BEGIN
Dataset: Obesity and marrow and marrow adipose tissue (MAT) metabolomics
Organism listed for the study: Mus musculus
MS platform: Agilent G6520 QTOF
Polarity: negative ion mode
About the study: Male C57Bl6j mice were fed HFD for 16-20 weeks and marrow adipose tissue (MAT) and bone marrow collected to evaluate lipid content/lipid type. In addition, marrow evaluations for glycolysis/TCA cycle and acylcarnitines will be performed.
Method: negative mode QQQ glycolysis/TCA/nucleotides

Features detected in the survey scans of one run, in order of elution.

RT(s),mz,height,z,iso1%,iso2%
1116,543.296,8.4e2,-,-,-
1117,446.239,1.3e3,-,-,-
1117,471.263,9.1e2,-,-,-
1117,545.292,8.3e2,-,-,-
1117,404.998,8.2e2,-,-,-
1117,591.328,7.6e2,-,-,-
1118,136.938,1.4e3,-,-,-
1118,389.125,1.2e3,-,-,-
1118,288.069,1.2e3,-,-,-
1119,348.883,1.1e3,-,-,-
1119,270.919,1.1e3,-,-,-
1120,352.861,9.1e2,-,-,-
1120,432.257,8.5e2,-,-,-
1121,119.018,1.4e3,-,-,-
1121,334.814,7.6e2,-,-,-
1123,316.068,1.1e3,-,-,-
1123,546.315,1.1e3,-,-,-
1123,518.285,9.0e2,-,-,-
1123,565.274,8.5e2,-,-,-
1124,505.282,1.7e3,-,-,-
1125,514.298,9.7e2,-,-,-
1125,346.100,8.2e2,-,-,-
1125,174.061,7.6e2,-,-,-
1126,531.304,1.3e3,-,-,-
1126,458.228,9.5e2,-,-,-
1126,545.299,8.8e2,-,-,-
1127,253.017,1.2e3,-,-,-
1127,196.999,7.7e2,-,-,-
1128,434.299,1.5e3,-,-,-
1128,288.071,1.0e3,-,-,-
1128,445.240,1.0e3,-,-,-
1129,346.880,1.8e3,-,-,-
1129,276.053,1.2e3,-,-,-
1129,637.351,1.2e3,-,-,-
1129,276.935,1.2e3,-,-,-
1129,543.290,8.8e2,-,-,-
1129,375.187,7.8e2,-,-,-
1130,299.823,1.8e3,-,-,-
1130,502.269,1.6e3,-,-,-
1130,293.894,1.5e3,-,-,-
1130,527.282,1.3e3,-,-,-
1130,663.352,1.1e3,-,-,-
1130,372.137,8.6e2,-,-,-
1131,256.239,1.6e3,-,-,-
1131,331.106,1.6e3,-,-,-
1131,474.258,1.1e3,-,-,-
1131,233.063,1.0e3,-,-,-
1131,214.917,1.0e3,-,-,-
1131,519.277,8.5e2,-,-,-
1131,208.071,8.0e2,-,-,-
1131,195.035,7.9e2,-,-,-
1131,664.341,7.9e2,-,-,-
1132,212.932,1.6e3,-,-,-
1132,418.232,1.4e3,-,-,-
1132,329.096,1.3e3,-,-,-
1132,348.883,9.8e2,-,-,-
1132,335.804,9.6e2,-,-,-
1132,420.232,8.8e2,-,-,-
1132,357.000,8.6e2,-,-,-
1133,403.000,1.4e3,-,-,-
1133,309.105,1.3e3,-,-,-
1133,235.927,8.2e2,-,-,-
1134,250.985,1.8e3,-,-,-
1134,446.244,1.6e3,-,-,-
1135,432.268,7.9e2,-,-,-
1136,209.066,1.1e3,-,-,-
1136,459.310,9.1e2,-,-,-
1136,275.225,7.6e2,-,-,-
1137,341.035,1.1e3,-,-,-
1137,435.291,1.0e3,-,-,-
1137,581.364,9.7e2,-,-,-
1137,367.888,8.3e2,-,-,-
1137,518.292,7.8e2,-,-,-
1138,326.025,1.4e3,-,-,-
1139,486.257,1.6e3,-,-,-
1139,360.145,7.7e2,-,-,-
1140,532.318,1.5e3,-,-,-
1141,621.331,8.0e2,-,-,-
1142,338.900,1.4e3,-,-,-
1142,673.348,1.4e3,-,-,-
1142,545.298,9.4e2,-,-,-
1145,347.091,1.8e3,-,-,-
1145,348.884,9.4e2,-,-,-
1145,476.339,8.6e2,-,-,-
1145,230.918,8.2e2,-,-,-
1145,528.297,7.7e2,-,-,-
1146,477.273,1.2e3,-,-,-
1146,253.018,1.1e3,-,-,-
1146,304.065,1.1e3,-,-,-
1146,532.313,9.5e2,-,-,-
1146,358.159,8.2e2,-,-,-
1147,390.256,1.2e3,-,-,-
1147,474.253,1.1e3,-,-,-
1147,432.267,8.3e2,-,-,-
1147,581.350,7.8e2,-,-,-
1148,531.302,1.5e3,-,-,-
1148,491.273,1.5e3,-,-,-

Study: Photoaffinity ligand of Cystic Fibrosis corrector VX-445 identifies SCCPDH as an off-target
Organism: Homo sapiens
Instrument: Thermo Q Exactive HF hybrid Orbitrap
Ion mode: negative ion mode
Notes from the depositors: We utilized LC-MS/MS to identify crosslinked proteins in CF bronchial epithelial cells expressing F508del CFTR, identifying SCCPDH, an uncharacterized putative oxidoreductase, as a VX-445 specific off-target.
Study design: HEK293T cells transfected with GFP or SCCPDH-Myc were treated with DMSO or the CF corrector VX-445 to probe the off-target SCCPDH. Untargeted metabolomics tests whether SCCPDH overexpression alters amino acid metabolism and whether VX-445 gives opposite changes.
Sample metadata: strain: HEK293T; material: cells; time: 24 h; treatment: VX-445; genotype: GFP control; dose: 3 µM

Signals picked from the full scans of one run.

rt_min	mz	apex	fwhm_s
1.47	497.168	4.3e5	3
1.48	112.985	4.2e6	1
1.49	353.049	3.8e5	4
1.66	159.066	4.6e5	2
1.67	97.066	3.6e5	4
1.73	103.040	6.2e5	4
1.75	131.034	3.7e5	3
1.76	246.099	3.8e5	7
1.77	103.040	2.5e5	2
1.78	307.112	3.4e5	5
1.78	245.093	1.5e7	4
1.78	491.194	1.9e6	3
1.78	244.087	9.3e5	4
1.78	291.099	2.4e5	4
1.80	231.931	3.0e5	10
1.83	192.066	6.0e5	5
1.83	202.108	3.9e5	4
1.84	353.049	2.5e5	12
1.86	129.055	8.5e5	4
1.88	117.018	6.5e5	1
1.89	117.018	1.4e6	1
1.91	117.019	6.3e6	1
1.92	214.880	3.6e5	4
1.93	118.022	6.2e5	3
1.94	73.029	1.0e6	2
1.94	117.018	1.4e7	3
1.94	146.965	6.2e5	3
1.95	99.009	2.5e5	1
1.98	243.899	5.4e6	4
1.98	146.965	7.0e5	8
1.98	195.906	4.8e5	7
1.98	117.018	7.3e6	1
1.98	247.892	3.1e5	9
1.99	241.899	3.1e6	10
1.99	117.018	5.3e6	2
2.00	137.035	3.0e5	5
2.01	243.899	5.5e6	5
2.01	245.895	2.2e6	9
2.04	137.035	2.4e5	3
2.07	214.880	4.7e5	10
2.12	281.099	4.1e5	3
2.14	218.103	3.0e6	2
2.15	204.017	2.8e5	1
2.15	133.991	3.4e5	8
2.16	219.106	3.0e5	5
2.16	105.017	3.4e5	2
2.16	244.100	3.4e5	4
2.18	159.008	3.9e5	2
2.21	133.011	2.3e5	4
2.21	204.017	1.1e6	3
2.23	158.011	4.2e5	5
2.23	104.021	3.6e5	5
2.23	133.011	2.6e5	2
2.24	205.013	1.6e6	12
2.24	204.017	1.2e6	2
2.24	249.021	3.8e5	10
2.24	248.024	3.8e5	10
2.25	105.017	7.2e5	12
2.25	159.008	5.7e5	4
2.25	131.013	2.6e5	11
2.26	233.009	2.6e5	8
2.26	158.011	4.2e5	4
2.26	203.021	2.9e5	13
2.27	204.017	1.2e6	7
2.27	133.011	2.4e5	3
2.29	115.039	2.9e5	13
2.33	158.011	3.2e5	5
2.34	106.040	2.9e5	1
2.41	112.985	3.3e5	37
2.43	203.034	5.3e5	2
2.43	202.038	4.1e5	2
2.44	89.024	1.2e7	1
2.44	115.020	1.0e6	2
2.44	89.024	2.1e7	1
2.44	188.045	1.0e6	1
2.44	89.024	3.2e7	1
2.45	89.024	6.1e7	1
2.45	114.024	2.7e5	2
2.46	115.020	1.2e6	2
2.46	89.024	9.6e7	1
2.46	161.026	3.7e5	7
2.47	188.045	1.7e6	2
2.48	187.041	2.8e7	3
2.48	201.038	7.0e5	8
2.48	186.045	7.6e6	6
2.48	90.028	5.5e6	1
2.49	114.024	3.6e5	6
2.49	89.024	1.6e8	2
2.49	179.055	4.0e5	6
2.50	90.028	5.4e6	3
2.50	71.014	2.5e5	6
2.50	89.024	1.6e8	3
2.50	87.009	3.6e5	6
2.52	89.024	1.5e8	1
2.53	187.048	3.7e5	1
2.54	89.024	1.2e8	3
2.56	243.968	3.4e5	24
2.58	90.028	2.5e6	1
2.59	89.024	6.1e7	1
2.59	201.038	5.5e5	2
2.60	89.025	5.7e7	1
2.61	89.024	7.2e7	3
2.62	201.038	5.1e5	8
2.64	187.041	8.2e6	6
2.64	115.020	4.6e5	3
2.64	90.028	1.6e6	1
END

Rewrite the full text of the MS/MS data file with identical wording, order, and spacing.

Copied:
Dataset: Obesity and marrow and marrow adipose tissue (MAT) metabolomics
Organism listed for the study: Mus musculus
MS platform: Agilent G6520 QTOF
Polarity: negative ion mode
About the study: Male C57Bl6j mice were fed HFD for 16-20 weeks and marrow adipose tissue (MAT) and bone marrow collected to evaluate lipid content/lipid type. In addition, marrow evaluations for glycolysis/TCA cycle and acylcarnitines will be performed.
Method: negative mode QQQ glycolysis/TCA/nucleotides

Features detected in the survey scans of one run, in order of elution.

RT(s),mz,height,z,iso1%,iso2%
1116,543.296,8.4e2,-,-,-
1117,446.239,1.3e3,-,-,-
1117,471.263,9.1e2,-,-,-
1117,545.292,8.3e2,-,-,-
1117,404.998,8.2e2,-,-,-
1117,591.328,7.6e2,-,-,-
1118,136.938,1.4e3,-,-,-
1118,389.125,1.2e3,-,-,-
1118,288.069,1.2e3,-,-,-
1119,348.883,1.1e3,-,-,-
1119,270.919,1.1e3,-,-,-
1120,352.861,9.1e2,-,-,-
1120,432.257,8.5e2,-,-,-
1121,119.018,1.4e3,-,-,-
1121,334.814,7.6e2,-,-,-
1123,316.068,1.1e3,-,-,-
1123,546.315,1.1e3,-,-,-
1123,518.285,9.0e2,-,-,-
1123,565.274,8.5e2,-,-,-
1124,505.282,1.7e3,-,-,-
1125,514.298,9.7e2,-,-,-
1125,346.100,8.2e2,-,-,-
1125,174.061,7.6e2,-,-,-
1126,531.304,1.3e3,-,-,-
1126,458.228,9.5e2,-,-,-
1126,545.299,8.8e2,-,-,-
1127,253.017,1.2e3,-,-,-
1127,196.999,7.7e2,-,-,-
1128,434.299,1.5e3,-,-,-
1128,288.071,1.0e3,-,-,-
1128,445.240,1.0e3,-,-,-
1129,346.880,1.8e3,-,-,-
1129,276.053,1.2e3,-,-,-
1129,637.351,1.2e3,-,-,-
1129,276.935,1.2e3,-,-,-
1129,543.290,8.8e2,-,-,-
1129,375.187,7.8e2,-,-,-
1130,299.823,1.8e3,-,-,-
1130,502.269,1.6e3,-,-,-
1130,293.894,1.5e3,-,-,-
1130,527.282,1.3e3,-,-,-
1130,663.352,1.1e3,-,-,-
1130,372.137,8.6e2,-,-,-
1131,256.239,1.6e3,-,-,-
1131,331.106,1.6e3,-,-,-
1131,474.258,1.1e3,-,-,-
1131,233.063,1.0e3,-,-,-
1131,214.917,1.0e3,-,-,-
1131,519.277,8.5e2,-,-,-
1131,208.071,8.0e2,-,-,-
1131,195.035,7.9e2,-,-,-
1131,664.341,7.9e2,-,-,-
1132,212.932,1.6e3,-,-,-
1132,418.232,1.4e3,-,-,-
1132,329.096,1.3e3,-,-,-
1132,348.883,9.8e2,-,-,-
1132,335.804,9.6e2,-,-,-
1132,420.232,8.8e2,-,-,-
1132,357.000,8.6e2,-,-,-
1133,403.000,1.4e3,-,-,-
1133,309.105,1.3e3,-,-,-
1133,235.927,8.2e2,-,-,-
1134,250.985,1.8e3,-,-,-
1134,446.244,1.6e3,-,-,-
1135,432.268,7.9e2,-,-,-
1136,209.066,1.1e3,-,-,-
1136,459.310,9.1e2,-,-,-
1136,275.225,7.6e2,-,-,-
1137,341.035,1.1e3,-,-,-
1137,435.291,1.0e3,-,-,-
1137,581.364,9.7e2,-,-,-
1137,367.888,8.3e2,-,-,-
1137,518.292,7.8e2,-,-,-
1138,326.025,1.4e3,-,-,-
1139,486.257,1.6e3,-,-,-
1139,360.145,7.7e2,-,-,-
1140,532.318,1.5e3,-,-,-
1141,621.331,8.0e2,-,-,-
1142,338.900,1.4e3,-,-,-
1142,673.348,1.4e3,-,-,-
1142,545.298,9.4e2,-,-,-
1145,347.091,1.8e3,-,-,-
1145,348.884,9.4e2,-,-,-
1145,476.339,8.6e2,-,-,-
1145,230.918,8.2e2,-,-,-
1145,528.297,7.7e2,-,-,-
1146,477.273,1.2e3,-,-,-
1146,253.018,1.1e3,-,-,-
1146,304.065,1.1e3,-,-,-
1146,532.313,9.5e2,-,-,-
1146,358.159,8.2e2,-,-,-
1147,390.256,1.2e3,-,-,-
1147,474.253,1.1e3,-,-,-
1147,432.267,8.3e2,-,-,-
1147,581.350,7.8e2,-,-,-
1148,531.302,1.5e3,-,-,-
1148,491.273,1.5e3,-,-,-

Study: Photoaffinity ligand of Cystic Fibrosis corrector VX-445 identifies SCCPDH as an off-target
Organism: Homo sapiens
Instrument: Thermo Q Exactive HF hybrid Orbitrap
Ion mode: negative ion mode
Notes from the depositors: We utilized LC-MS/MS to identify crosslinked proteins in CF bronchial epithelial cells expressing F508del CFTR, identifying SCCPDH, an uncharacterized putative oxidoreductase, as a VX-445 specific off-target.
Study design: HEK293T cells transfected with GFP or SCCPDH-Myc were treated with DMSO or the CF corrector VX-445 to probe the off-target SCCPDH. Untargeted metabolomics tests whether SCCPDH overexpression alters amino acid metabolism and whether VX-445 gives opposite changes.
Sample metadata: strain: HEK293T; material: cells; time: 24 h; treatment: VX-445; genotype: GFP control; dose: 3 µM

Signals picked from the full scans of one run.

rt_min	mz	apex	fwhm_s
1.47	497.168	4.3e5	3
1.48	112.985	4.2e6	1
1.49	353.049	3.8e5	4
1.66	159.066	4.6e5	2
1.67	97.066	3.6e5	4
1.73	103.040	6.2e5	4
1.75	131.034	3.7e5	3
1.76	246.099	3.8e5	7
1.77	103.040	2.5e5	2
1.78	307.112	3.4e5	5
1.78	245.093	1.5e7	4
1.78	491.194	1.9e6	3
1.78	244.087	9.3e5	4
1.78	291.099	2.4e5	4
1.80	231.931	3.0e5	10
1.83	192.066	6.0e5	5
1.83	202.108	3.9e5	4
1.84	353.049	2.5e5	12
1.86	129.055	8.5e5	4
1.88	117.018	6.5e5	1
1.89	117.018	1.4e6	1
1.91	117.019	6.3e6	1
1.92	214.880	3.6e5	4
1.93	118.022	6.2e5	3
1.94	73.029	1.0e6	2
1.94	117.018	1.4e7	3
1.94	146.965	6.2e5	3
1.95	99.009	2.5e5	1
1.98	243.899	5.4e6	4
1.98	146.965	7.0e5	8
1.98	195.906	4.8e5	7
1.98	117.018	7.3e6	1
1.98	247.892	3.1e5	9
1.99	241.899	3.1e6	10
1.99	117.018	5.3e6	2
2.00	137.035	3.0e5	5
2.01	243.899	5.5e6	5
2.01	245.895	2.2e6	9
2.04	137.035	2.4e5	3
2.07	214.880	4.7e5	10
2.12	281.099	4.1e5	3
2.14	218.103	3.0e6	2
2.15	204.017	2.8e5	1
2.15	133.991	3.4e5	8
2.16	219.106	3.0e5	5
2.16	105.017	3.4e5	2
2.16	244.100	3.4e5	4
2.18	159.008	3.9e5	2
2.21	133.011	2.3e5	4
2.21	204.017	1.1e6	3
2.23	158.011	4.2e5	5
2.23	104.021	3.6e5	5
2.23	133.011	2.6e5	2
2.24	205.013	1.6e6	12
2.24	204.017	1.2e6	2
2.24	249.021	3.8e5	10
2.24	248.024	3.8e5	10
2.25	105.017	7.2e5	12
2.25	159.008	5.7e5	4
2.25	131.013	2.6e5	11
2.26	233.009	2.6e5	8
2.26	158.011	4.2e5	4
2.26	203.021	2.9e5	13
2.27	204.017	1.2e6	7
2.27	133.011	2.4e5	3
2.29	115.039	2.9e5	13
2.33	158.011	3.2e5	5
2.34	106.040	2.9e5	1
2.41	112.985	3.3e5	37
2.43	203.034	5.3e5	2
2.43	202.038	4.1e5	2
2.44	89.024	1.2e7	1
2.44	115.020	1.0e6	2
2.44	89.024	2.1e7	1
2.44	188.045	1.0e6	1
2.44	89.024	3.2e7	1
2.45	89.024	6.1e7	1
2.45	114.024	2.7e5	2
2.46	115.020	1.2e6	2
2.46	89.024	9.6e7	1
2.46	161.026	3.7e5	7
2.47	188.045	1.7e6	2
2.48	187.041	2.8e7	3
2.48	201.038	7.0e5	8
2.48	186.045	7.6e6	6
2.48	90.028	5.5e6	1
2.49	114.024	3.6e5	6
2.49	89.024	1.6e8	2
2.49	179.055	4.0e5	6
2.50	90.028	5.4e6	3
2.50	71.014	2.5e5	6
2.50	89.024	1.6e8	3
2.50	87.009	3.6e5	6
2.52	89.024	1.5e8	1
2.53	187.048	3.7e5	1
2.54	89.024	1.2e8	3
2.56	243.968	3.4e5	24
2.58	90.028	2.5e6	1
2.59	89.024	6.1e7	1
2.59	201.038	5.5e5	2
2.60	89.025	5.7e7	1
2.61	89.024	7.2e7	3
2.62	201.038	5.1e5	8
2.64	187.041	8.2e6	6
2.64	115.020	4.6e5	3
2.64	90.028	1.6e6	1